This description perhaps provides a scientific means for the subject: out-of-body experiences are characterized by a location of the self (or one’s centre of awareness) outside one’s body, an impression of seeing the world from an elevated extracorporeal perspective, and a perception of seeing one’s own body from this perspective. They are striking phenomena because they challenge the experienced spatial unity of self and body—or the experience of a real me that lives in one’s body and is the subject of experience and action.
Now in the realm of cinema, if I want to articulate the same phenomena, it is much more complex and yet a necessity for my survival. For example, very recently I was deeply affected (in a tragical way) by an experience with another person, and I decided how I can poetically look at my life again as an out-of-body experience to create a film. After some time thinking about it, I realized that I simply couldn’t and there is no option but to abandon and abort the project because there is not enough for me to create. Is creation a chaotic agony?
119_In today’s world and the cultural landscape of our time, Cinema no longer needed to be art. It has been almost entirely disarmed from this extraordinary quality. Instead, it is now functioning as a political tool, an activism platform and a medium of awareness. I guess the world needs it to be like this and one must understand and respect.
When you make a film you are engaging with history, yours and that of the medium and at the same time, as a human being and filmmaker I have right to think and practice cinema as a high art form. To employ and deploy imagination, craft and poetical surgery of my existence and my surroundings. This is merely vanishing and dissolving in front of my eyes. We are forgetting what cinema is and can be. I refuse to give up and abandon my position simply because I am not physically and mentally capable of it.
120_I have been making experimental films for the past twenty years, and I have never used the word “blocking” up to now. I’m not kidding. But over the past week, I heard this terminology being used in every single aspect of filmmaking and cinema. Narrative films are all about blocking and nothing else from what I gathered. For those who are not familiar with the term: “Blocking a scene is simply “working out the details of an actor’s moves in relation to the camera.” You can also think of blocking as the choreography of a dance or a ballet: all the elements on the set (actors, extras, vehicles, crew, equipment) should move in perfect harmony with each other.” As for me, I can only make films like Kenneth Anger. Blocking, for me, means this image!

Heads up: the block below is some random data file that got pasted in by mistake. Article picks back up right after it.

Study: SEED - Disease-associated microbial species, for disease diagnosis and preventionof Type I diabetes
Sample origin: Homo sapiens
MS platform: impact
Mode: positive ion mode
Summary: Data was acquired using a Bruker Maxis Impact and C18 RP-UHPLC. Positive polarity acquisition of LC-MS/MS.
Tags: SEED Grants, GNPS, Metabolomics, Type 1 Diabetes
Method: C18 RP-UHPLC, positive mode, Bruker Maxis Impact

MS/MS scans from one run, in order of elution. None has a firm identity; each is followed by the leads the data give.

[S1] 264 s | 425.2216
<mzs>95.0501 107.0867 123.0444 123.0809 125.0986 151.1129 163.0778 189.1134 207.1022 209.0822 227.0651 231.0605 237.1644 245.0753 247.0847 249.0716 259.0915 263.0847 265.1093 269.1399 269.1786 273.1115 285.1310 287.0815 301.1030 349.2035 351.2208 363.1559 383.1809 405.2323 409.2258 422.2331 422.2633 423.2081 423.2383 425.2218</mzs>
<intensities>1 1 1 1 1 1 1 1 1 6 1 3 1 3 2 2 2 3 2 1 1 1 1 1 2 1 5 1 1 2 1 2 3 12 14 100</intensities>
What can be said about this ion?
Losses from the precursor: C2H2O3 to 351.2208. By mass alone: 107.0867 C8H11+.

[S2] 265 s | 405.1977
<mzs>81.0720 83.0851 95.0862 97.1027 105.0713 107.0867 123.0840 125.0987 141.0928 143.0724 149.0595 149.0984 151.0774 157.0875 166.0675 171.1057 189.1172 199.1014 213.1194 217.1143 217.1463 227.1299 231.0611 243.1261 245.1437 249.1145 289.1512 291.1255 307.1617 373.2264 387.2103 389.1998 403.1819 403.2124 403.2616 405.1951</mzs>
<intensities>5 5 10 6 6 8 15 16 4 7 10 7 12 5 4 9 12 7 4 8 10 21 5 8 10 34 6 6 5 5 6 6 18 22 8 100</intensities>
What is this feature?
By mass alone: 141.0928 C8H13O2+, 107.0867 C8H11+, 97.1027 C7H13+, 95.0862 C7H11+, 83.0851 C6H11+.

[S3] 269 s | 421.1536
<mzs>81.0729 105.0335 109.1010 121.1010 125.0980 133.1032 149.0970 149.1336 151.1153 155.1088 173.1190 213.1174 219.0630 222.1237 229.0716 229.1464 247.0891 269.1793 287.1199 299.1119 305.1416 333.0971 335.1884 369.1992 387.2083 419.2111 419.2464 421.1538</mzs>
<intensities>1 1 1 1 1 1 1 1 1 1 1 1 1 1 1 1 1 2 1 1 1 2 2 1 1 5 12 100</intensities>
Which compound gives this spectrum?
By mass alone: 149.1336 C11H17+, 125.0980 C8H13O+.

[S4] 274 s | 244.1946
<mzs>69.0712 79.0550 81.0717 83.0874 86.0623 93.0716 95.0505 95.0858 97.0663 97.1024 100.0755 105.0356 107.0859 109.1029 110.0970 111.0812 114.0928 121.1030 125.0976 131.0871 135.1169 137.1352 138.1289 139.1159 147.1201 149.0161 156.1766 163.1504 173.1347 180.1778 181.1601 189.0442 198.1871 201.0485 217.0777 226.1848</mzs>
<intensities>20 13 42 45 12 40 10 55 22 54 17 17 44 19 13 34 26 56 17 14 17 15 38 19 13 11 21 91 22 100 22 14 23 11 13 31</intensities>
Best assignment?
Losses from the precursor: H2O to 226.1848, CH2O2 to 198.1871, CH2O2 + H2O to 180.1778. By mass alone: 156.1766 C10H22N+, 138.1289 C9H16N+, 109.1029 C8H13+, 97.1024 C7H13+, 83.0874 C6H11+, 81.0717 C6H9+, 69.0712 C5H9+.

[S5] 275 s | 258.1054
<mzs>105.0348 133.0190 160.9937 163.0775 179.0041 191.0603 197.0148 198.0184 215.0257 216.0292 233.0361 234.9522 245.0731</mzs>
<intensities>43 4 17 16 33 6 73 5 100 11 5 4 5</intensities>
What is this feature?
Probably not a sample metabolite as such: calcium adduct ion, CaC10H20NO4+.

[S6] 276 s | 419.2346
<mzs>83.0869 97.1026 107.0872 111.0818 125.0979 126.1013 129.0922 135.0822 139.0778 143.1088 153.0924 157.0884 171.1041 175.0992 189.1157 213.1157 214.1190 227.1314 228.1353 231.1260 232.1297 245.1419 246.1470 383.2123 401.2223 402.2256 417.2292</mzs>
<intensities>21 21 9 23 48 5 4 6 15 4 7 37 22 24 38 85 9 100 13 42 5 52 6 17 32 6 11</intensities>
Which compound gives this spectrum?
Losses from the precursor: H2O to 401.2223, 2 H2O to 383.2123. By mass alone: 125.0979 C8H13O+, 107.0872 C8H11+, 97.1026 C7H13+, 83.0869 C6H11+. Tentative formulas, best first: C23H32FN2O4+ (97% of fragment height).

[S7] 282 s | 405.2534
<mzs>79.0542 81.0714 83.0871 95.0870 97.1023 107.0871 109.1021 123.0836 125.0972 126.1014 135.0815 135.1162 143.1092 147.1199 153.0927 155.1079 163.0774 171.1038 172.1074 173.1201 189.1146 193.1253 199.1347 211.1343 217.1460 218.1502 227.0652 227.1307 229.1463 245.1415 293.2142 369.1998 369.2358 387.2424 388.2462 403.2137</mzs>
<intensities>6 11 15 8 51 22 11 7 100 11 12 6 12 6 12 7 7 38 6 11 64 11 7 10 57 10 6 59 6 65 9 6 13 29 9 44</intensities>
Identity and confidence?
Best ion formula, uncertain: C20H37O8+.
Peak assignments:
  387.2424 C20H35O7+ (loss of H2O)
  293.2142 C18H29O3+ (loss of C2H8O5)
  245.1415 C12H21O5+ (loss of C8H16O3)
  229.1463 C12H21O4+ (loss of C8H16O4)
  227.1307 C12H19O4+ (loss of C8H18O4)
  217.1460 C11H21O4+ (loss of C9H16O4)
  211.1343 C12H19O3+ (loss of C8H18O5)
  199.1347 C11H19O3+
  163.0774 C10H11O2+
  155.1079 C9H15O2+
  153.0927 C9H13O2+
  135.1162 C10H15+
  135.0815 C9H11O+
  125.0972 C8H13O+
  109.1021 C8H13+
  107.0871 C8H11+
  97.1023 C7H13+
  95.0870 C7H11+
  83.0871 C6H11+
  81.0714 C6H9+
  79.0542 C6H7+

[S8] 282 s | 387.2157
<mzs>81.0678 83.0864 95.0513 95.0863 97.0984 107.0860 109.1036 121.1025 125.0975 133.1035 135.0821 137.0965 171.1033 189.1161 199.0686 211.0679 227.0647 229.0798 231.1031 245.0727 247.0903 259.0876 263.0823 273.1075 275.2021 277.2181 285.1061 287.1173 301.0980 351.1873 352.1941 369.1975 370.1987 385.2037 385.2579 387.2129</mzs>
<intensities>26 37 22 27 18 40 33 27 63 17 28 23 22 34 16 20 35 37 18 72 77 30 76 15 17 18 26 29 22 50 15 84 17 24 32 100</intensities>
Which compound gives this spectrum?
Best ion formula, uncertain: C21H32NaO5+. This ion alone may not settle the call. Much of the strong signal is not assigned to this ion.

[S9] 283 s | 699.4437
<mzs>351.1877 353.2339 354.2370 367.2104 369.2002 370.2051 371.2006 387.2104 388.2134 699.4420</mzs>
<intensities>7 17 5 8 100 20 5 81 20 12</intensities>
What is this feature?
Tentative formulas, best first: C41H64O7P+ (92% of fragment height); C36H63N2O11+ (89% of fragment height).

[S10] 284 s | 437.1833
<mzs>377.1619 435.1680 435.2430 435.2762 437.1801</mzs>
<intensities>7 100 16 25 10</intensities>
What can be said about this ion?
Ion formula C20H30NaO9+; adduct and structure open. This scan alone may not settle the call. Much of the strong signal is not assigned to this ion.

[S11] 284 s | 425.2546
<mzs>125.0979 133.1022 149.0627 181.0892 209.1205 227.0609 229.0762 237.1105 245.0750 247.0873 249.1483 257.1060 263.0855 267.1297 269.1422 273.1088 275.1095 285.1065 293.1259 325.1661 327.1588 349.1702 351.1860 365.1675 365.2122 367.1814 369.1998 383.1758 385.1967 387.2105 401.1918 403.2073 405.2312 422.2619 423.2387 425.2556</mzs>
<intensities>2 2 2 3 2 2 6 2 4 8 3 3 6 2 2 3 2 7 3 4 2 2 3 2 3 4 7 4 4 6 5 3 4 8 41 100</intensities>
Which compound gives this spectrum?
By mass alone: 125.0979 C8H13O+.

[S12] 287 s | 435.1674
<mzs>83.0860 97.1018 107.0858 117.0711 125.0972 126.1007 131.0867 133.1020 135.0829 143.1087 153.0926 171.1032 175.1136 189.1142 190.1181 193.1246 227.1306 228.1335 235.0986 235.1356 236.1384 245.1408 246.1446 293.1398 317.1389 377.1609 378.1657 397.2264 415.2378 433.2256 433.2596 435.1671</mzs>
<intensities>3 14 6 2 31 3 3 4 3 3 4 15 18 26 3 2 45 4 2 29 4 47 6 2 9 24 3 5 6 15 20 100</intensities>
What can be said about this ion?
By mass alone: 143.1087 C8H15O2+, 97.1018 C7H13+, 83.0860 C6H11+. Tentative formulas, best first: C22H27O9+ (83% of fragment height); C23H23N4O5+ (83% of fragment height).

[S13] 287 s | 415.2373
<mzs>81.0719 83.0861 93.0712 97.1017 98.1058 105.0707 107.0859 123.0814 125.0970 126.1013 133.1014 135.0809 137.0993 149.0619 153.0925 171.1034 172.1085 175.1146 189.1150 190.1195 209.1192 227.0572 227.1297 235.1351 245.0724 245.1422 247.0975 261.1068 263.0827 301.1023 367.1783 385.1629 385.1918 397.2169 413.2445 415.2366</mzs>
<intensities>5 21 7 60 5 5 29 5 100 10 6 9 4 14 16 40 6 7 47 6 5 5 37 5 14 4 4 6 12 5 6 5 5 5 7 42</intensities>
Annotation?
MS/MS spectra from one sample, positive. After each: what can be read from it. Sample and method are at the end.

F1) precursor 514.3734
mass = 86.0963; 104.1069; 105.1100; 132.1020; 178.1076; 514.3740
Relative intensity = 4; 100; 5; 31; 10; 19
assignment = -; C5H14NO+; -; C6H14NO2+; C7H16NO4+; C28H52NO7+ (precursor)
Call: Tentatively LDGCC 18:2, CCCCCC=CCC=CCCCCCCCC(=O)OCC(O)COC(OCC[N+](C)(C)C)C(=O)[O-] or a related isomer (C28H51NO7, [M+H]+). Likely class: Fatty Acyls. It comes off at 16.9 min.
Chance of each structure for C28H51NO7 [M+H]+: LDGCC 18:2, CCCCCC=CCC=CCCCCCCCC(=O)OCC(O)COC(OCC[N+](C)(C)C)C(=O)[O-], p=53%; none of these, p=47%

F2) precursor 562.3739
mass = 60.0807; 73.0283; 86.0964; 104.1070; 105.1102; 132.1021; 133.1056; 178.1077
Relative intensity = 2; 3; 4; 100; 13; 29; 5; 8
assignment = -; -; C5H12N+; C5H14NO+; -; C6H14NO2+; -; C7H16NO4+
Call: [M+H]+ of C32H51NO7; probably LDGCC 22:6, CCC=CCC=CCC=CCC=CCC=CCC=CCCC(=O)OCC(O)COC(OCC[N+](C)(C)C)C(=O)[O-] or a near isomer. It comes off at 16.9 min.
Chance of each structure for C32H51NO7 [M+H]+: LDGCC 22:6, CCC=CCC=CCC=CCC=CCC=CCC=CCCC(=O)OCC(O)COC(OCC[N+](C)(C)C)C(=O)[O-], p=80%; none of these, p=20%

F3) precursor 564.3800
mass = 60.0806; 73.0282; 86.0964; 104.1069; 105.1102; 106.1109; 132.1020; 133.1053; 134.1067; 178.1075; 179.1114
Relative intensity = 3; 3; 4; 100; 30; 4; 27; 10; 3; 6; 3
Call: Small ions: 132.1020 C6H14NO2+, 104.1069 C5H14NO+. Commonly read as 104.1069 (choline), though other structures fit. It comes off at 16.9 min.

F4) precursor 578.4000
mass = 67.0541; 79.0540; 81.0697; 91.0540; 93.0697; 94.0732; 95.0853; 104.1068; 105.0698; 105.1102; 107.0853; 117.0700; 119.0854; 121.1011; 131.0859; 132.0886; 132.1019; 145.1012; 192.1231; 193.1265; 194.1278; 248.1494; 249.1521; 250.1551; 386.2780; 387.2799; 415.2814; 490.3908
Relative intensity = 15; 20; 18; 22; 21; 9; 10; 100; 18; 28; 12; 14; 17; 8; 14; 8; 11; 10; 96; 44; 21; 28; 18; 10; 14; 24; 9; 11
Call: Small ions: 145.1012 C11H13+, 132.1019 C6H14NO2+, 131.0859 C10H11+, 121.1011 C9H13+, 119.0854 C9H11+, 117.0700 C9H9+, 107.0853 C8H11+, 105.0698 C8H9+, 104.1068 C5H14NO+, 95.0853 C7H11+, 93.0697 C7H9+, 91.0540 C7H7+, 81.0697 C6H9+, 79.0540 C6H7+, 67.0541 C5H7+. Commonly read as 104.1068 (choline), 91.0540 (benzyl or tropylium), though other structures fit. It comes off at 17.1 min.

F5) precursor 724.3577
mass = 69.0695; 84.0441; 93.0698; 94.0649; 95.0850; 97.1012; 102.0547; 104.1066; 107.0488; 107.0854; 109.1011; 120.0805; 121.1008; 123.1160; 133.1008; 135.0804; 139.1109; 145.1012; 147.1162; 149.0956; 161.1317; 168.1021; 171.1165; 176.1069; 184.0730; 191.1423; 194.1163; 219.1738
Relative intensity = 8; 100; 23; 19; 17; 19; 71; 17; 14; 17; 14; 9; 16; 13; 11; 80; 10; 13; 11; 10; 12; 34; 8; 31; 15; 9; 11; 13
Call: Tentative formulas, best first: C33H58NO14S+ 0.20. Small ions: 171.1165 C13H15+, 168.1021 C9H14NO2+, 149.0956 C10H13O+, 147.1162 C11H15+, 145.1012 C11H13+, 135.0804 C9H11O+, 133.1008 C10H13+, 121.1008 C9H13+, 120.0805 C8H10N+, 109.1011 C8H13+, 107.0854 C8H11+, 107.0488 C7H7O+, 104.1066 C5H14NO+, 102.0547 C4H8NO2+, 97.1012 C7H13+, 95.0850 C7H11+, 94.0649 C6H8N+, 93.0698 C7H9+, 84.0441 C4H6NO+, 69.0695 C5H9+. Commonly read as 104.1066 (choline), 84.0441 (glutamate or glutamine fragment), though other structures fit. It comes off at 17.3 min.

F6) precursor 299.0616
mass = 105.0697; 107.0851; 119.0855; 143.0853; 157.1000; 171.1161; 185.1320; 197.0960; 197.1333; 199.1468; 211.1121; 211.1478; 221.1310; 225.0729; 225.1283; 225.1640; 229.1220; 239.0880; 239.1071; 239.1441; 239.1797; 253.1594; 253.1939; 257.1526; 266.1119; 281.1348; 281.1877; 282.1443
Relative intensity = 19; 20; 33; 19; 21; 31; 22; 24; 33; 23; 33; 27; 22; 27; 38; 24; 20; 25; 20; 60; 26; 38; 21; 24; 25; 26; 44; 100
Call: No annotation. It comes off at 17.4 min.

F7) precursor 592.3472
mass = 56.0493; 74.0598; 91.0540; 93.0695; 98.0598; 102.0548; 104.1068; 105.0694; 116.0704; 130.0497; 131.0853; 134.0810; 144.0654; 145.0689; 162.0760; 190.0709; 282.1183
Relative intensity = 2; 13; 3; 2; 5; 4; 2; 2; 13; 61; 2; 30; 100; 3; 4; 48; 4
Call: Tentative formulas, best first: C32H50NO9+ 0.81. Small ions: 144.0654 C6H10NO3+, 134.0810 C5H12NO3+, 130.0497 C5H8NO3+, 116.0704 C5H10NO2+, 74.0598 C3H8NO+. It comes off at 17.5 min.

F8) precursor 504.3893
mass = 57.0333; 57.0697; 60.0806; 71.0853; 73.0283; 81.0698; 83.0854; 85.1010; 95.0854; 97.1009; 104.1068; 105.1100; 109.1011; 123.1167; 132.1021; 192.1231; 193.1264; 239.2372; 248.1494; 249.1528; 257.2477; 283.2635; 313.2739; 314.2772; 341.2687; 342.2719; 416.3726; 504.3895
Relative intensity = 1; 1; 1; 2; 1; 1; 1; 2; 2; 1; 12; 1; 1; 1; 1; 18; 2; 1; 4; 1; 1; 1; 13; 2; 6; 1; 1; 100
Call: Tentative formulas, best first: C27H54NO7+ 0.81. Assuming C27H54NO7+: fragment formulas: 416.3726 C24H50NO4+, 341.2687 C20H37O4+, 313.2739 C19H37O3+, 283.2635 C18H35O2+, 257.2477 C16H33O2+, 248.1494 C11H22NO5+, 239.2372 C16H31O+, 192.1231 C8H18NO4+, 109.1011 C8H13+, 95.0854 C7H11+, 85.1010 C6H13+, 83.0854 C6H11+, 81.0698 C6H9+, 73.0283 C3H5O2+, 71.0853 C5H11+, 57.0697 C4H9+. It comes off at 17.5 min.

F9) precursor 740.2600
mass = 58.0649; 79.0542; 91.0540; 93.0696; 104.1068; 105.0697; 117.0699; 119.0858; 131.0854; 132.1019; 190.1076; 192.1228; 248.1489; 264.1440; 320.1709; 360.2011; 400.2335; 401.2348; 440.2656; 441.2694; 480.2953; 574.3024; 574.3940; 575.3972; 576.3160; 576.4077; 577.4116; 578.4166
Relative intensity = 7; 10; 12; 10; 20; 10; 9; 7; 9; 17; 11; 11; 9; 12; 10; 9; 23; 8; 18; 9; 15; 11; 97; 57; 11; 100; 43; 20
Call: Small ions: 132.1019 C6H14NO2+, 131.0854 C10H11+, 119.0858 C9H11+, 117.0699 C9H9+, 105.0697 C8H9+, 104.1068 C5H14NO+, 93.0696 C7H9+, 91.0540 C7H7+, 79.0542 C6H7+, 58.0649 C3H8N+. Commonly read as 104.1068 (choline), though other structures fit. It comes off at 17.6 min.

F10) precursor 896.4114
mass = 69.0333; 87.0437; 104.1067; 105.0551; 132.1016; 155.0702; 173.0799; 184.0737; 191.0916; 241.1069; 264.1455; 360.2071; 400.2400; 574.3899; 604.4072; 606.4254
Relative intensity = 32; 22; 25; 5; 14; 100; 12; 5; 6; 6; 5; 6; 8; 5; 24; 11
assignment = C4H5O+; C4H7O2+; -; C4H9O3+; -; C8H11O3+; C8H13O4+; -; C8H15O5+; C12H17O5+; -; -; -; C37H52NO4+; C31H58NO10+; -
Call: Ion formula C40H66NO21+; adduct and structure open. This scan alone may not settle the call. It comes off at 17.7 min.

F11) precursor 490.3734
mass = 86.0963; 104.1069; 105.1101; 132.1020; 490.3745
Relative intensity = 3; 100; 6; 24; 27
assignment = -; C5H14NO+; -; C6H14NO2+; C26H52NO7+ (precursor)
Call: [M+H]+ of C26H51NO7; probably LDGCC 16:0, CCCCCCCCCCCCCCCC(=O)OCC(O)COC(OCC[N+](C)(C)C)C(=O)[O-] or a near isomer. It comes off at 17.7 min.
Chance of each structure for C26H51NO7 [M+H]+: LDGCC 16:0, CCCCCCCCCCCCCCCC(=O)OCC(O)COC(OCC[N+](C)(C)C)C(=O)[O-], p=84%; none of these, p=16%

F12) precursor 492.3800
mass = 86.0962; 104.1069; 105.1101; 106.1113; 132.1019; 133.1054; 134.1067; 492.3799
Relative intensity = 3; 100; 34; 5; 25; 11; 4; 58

121_It is astonishing how in each culture (between languages) concepts, notions, themes, ideas and subsequently, the meanings generated can be so different. I find it fascinating to see stark differences between two isolated systems of thought and values, and the misunderstandings caused in their collision. When this is transposed to the cinema in the form of theories and hypotheses, it becomes something else once again. Thankfully only the films themselves can save us from darkness, or who knows, perhaps lead us into more tenebrosity.
122_About what cinema is: Robert Bresson expressed in ‘Notes on the Cinematographer’ that cinema is “To translate the invisible wind by the water it sculpts in passing.” Today, I have thought about what I might bring into the table that is simple and not complicated. This is my banal definition of cinema which I believe to be very naive: “Cinema is not a mirror of life but the life of a mirror.” The older I get, the more I enjoy the process of wasting my time thinking about what constitutes cinema.